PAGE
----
While two of the four Amaryllis bulbs are done flowering, the largest - and most expensive - bulb (bought at Wannemakers) is blooming. It is a Cherry Nymph bulb that is billed as a 'double blooming' Amaryllis and the moniker is holding true for this beauty. Potted on November 21st, 2019 . A week in, this bulb showed no signs of growth . Mid-December and the tip of the first bud was just emerging from the bulb . Right before Christmas, it was just about 4" tall and thickening up the stem . On January 2nd, the first stem was up and trying to get ready to open . For reference, my large bulb in 2019 was just beginning to open up at end of December . On January 20th of 2019 - 25+ days past Christmas, the bulb was in bloom . And it was still throwing off flowers well into March . Yeah....March. So, this one is blooming (for the first time) about the same time as last year's large bulb. Will it stay blooming until March? We'll watch and see. This r
This is the seventh post in the series on this year's (welp...technically, I suppose they're *last* year's) amaryllis bulbs. The last time we looked that them was right before Christmas on December 21st and 20th . On the 20th, I showed how the Star of Holland was blooming in a spectacular fashion with four blooms on two stems. Then on the 21st, I included a few photos showing the progress of the other three amaryllis for the season; Cherry Nymph, Apple Blossom and Red Lion . We went away for a couple days for the New Year and came home to the four pots you see at the top of this post. On the far left is the Apple Blossom. Has fully bloomed and is a beautiful white with some red/pink lines running through it and a light green center. It is much more pale than the Star of Holland. I also had just one stem come up on this bulb. But, it also was the one that was timed the best. It had it's first open bloom arrive and open fully on Christmas Eve. N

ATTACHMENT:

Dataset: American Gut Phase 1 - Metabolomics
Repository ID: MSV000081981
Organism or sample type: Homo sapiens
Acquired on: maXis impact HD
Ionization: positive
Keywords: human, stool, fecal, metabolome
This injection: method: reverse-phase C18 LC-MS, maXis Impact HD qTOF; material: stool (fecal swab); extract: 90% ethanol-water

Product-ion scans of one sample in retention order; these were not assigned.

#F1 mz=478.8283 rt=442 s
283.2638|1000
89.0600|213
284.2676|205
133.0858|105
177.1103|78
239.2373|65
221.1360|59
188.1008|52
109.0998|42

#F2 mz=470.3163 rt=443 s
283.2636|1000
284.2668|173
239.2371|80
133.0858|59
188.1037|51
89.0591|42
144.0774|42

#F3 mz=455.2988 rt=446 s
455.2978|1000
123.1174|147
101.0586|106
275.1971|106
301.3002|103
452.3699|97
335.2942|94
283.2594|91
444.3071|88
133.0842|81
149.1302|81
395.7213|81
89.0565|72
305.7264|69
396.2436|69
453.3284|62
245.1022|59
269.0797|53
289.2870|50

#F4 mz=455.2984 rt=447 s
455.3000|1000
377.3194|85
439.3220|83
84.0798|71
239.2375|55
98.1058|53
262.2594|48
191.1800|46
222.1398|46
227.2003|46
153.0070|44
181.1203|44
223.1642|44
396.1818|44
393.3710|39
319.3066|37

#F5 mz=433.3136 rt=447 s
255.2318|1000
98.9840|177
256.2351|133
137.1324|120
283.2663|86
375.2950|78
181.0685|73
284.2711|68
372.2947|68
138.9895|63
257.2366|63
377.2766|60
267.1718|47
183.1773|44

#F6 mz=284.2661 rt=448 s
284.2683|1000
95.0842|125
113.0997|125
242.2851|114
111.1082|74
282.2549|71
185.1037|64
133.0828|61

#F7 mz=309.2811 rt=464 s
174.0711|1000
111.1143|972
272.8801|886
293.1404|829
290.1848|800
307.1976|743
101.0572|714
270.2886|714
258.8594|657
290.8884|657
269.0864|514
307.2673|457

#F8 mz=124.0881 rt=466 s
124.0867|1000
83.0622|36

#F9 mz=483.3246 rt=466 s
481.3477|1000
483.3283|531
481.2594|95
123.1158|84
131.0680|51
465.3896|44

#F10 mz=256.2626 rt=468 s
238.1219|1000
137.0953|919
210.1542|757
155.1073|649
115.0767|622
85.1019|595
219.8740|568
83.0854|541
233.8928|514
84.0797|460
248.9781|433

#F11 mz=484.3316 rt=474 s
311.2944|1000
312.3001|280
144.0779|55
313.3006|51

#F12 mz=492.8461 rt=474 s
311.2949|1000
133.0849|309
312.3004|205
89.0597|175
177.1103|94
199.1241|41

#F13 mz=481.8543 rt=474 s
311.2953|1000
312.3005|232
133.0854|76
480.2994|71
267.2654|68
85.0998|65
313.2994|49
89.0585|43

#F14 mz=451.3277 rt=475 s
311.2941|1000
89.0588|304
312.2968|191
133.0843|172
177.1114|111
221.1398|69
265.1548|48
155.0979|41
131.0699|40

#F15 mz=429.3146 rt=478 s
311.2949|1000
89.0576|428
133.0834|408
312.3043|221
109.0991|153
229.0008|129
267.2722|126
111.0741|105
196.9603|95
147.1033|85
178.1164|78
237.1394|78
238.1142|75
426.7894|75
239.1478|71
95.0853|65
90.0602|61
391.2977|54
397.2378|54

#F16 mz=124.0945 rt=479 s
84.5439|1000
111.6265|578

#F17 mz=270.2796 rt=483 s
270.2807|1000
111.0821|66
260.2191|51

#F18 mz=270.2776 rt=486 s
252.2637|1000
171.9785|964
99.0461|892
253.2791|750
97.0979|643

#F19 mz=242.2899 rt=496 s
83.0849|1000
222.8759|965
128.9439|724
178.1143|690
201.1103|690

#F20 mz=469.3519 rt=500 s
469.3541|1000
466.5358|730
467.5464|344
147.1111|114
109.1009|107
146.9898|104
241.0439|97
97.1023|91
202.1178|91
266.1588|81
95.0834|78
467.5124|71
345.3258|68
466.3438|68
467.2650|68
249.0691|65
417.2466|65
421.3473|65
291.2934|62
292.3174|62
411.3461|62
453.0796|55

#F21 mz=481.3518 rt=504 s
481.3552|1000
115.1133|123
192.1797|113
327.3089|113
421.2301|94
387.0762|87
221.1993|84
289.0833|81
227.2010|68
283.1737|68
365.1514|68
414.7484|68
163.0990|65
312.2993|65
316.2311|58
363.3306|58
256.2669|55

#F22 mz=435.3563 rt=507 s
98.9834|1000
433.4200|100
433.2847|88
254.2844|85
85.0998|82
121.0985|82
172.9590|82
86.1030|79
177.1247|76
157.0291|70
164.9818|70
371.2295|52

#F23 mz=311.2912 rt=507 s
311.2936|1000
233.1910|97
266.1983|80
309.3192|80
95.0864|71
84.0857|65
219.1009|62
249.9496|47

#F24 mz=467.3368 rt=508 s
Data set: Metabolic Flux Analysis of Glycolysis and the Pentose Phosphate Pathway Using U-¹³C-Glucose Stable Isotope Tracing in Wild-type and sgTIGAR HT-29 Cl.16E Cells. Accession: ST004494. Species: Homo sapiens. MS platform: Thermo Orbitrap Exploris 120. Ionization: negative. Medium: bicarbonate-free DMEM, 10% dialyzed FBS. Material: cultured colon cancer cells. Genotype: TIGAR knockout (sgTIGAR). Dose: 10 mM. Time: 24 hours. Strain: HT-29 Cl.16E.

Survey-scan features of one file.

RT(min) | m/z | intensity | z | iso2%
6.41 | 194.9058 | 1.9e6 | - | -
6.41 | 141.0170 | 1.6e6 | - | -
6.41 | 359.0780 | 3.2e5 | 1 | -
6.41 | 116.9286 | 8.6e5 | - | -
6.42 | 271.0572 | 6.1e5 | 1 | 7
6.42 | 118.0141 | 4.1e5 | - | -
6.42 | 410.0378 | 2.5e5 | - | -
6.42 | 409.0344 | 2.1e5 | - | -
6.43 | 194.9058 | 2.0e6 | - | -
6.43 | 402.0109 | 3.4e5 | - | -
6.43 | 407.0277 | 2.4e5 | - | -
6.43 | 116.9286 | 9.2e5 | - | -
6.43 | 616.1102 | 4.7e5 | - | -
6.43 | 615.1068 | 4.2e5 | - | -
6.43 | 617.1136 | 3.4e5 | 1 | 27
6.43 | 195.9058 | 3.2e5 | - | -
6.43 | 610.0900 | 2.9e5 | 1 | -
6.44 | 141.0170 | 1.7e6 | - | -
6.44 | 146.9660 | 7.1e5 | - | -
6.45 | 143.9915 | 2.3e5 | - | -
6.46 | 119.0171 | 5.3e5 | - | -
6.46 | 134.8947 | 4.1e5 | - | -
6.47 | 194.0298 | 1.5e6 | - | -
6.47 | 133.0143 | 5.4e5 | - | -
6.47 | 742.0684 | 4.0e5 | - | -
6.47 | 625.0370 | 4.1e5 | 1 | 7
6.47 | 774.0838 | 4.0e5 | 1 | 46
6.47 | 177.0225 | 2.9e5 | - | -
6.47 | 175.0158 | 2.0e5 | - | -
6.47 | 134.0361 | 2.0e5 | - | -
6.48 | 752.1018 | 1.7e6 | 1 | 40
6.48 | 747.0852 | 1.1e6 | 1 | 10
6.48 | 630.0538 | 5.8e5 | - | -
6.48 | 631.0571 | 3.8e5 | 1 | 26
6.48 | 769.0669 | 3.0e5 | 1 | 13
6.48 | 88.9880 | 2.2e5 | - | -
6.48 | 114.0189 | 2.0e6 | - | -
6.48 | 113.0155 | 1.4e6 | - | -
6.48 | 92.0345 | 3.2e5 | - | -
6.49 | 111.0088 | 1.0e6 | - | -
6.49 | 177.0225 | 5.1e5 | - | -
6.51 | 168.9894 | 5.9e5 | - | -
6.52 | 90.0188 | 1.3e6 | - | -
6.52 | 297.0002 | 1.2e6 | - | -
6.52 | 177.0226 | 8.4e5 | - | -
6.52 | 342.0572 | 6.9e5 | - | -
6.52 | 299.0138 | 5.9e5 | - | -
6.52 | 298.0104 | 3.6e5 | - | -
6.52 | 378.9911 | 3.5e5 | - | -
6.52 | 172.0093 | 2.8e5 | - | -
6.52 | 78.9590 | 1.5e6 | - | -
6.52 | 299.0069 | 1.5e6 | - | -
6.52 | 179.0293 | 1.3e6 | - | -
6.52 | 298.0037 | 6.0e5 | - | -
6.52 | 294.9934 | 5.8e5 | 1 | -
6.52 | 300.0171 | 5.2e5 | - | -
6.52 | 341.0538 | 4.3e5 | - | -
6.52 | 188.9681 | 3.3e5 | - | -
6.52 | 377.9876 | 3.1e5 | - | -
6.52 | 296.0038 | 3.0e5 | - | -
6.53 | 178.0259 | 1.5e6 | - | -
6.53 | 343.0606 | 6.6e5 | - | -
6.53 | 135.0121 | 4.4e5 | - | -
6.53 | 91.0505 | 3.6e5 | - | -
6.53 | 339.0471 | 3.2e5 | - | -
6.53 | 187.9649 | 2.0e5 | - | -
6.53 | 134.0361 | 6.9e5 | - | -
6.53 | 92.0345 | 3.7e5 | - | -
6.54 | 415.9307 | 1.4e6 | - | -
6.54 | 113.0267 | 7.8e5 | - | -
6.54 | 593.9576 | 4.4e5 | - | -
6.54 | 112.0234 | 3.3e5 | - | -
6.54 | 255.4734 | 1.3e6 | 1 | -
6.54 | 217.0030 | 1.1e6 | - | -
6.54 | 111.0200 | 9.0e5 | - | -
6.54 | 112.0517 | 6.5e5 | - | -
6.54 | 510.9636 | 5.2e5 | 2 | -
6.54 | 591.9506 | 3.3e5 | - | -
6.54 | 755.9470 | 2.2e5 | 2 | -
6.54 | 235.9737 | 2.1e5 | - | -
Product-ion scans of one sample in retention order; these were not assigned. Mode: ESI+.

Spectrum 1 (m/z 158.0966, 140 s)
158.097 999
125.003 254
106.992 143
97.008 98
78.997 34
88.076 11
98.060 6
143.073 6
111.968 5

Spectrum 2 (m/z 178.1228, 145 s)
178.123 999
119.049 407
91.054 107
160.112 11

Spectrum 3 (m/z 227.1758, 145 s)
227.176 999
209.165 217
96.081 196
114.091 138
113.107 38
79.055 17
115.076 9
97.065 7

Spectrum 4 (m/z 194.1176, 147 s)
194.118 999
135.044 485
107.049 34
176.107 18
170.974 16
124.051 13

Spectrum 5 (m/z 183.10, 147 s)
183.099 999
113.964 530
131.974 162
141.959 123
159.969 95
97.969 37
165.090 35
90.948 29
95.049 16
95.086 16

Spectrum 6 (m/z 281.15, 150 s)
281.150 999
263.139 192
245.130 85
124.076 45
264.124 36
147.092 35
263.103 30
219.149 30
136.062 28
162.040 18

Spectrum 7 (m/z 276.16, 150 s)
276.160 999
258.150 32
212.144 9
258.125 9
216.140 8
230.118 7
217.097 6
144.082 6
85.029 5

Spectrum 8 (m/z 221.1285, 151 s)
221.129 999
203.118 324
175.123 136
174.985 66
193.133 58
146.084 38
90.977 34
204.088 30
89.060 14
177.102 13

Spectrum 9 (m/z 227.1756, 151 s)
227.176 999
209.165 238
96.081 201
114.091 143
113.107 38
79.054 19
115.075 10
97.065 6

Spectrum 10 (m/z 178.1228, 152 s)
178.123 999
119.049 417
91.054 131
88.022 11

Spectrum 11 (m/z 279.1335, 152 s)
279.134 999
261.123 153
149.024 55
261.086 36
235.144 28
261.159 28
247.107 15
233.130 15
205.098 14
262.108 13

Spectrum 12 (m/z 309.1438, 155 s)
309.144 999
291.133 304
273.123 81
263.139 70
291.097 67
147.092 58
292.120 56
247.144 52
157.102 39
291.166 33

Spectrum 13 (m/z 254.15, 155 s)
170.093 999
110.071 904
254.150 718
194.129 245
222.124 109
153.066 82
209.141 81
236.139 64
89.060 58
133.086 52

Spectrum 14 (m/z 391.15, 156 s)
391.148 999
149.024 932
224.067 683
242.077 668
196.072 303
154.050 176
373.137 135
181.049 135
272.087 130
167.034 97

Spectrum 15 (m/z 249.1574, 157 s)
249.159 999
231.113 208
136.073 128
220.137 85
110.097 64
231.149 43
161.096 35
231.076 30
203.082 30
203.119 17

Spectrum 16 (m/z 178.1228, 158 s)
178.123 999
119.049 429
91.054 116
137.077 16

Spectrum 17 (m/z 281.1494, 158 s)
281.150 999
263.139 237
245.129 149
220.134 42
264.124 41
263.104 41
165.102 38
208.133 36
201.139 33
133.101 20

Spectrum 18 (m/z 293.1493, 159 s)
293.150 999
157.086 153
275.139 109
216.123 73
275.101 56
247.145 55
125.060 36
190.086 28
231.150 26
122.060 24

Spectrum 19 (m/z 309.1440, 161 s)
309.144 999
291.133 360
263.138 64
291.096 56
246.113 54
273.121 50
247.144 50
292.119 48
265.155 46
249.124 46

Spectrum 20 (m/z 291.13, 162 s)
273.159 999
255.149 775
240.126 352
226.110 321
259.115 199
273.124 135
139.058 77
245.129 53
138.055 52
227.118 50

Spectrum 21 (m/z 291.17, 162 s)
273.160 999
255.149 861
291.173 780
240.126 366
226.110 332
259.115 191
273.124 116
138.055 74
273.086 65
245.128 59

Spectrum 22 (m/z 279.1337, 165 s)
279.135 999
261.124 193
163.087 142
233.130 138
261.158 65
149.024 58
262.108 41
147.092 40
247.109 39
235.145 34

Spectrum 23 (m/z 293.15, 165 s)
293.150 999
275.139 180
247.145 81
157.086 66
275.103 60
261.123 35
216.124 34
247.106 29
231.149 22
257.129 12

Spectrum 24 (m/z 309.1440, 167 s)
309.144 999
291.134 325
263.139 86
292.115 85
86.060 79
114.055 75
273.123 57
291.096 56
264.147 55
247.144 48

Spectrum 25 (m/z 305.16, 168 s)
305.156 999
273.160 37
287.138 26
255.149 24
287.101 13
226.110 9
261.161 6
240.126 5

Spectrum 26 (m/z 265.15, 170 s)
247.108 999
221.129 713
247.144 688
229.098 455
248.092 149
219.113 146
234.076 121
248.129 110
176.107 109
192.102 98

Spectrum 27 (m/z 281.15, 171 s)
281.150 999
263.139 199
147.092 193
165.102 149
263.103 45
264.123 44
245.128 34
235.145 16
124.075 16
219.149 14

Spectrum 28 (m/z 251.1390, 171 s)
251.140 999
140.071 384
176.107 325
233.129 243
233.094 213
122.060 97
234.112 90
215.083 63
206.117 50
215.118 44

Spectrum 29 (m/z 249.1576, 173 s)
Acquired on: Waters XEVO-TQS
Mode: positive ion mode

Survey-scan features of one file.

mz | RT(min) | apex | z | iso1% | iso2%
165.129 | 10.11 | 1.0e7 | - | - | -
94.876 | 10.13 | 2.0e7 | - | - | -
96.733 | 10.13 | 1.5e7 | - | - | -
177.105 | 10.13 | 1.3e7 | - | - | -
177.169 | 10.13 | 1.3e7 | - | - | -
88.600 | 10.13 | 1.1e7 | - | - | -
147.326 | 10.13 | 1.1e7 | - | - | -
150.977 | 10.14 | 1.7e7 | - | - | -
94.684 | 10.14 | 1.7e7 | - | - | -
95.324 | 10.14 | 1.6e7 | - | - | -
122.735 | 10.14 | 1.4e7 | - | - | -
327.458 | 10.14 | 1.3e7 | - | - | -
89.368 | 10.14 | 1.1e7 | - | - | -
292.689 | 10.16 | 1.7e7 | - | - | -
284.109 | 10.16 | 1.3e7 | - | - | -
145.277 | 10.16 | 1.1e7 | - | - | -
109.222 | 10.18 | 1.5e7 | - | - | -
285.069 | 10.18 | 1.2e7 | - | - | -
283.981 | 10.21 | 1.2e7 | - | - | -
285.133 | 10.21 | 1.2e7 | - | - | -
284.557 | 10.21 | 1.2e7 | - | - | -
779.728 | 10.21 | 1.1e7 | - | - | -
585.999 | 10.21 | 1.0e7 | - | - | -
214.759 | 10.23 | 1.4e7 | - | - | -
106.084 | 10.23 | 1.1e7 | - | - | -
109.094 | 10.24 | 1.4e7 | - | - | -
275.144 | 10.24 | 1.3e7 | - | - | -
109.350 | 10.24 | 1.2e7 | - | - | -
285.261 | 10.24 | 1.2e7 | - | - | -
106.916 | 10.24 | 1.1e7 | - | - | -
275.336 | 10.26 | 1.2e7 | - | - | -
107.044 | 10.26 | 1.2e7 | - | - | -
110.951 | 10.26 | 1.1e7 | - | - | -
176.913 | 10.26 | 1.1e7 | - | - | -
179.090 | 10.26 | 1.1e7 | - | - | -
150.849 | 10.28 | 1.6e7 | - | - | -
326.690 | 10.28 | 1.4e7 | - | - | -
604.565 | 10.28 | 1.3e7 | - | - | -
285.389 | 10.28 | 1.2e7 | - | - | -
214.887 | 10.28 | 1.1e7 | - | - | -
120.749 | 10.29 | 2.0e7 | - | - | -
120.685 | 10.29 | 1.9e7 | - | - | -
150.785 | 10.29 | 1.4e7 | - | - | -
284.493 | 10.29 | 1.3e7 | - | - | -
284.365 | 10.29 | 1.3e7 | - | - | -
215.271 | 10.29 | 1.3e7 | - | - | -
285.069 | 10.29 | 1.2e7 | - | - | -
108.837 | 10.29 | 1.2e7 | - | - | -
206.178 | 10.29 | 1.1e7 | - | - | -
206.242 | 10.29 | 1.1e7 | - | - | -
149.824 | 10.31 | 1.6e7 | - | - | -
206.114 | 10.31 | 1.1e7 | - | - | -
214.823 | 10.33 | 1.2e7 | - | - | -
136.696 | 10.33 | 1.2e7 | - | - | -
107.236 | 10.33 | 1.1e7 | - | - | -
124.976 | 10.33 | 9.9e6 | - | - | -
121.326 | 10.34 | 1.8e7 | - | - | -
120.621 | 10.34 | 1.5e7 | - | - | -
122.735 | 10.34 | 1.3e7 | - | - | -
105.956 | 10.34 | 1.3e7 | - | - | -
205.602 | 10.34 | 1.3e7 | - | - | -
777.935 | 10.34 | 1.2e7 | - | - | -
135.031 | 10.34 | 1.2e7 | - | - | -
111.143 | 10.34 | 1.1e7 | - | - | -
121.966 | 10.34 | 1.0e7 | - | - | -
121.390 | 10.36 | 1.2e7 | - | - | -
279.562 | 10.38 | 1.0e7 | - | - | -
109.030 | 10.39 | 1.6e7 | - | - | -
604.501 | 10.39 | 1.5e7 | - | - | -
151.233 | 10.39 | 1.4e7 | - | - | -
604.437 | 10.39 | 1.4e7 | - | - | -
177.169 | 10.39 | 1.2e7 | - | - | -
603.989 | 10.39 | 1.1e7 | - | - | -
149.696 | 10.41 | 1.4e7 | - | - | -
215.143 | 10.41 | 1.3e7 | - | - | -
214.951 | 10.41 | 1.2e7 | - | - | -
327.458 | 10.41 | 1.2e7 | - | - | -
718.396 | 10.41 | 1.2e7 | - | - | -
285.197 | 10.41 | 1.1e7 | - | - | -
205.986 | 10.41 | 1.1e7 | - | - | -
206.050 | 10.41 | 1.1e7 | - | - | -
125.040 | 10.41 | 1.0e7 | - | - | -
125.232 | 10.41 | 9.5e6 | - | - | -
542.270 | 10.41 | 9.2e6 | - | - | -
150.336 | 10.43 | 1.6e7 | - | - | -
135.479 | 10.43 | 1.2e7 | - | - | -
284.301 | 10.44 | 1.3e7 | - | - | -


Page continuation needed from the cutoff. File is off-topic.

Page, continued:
Almost two weeks after my last update and this Star of Holland Amaryllis bulb from Menards just keeps powering on. It has put on a show that has lasted more than 10 days and we're now - I think - at peak flower. In the photo at the top of the post you can see a more "top-down" view of the flower that includes the oldest bloom on the back that is just starting to fade. That first bloom is now complemented by these three blooms that have emerged just in time for Christmas. There are two, distinct stalks that have emerged from the bulb that you can see in the photo below. No real 'leafs' or other green shoots coming out of the bulb at this point. Here's the original post in this year's (2019) series of Amaryllis bulbs that shows off all four of the containers. This Star of Holland bulb is on the far right of that original photo. Then, by the end of November this Star of Holland had gone far ahead of the other ones . Once the bud emerged,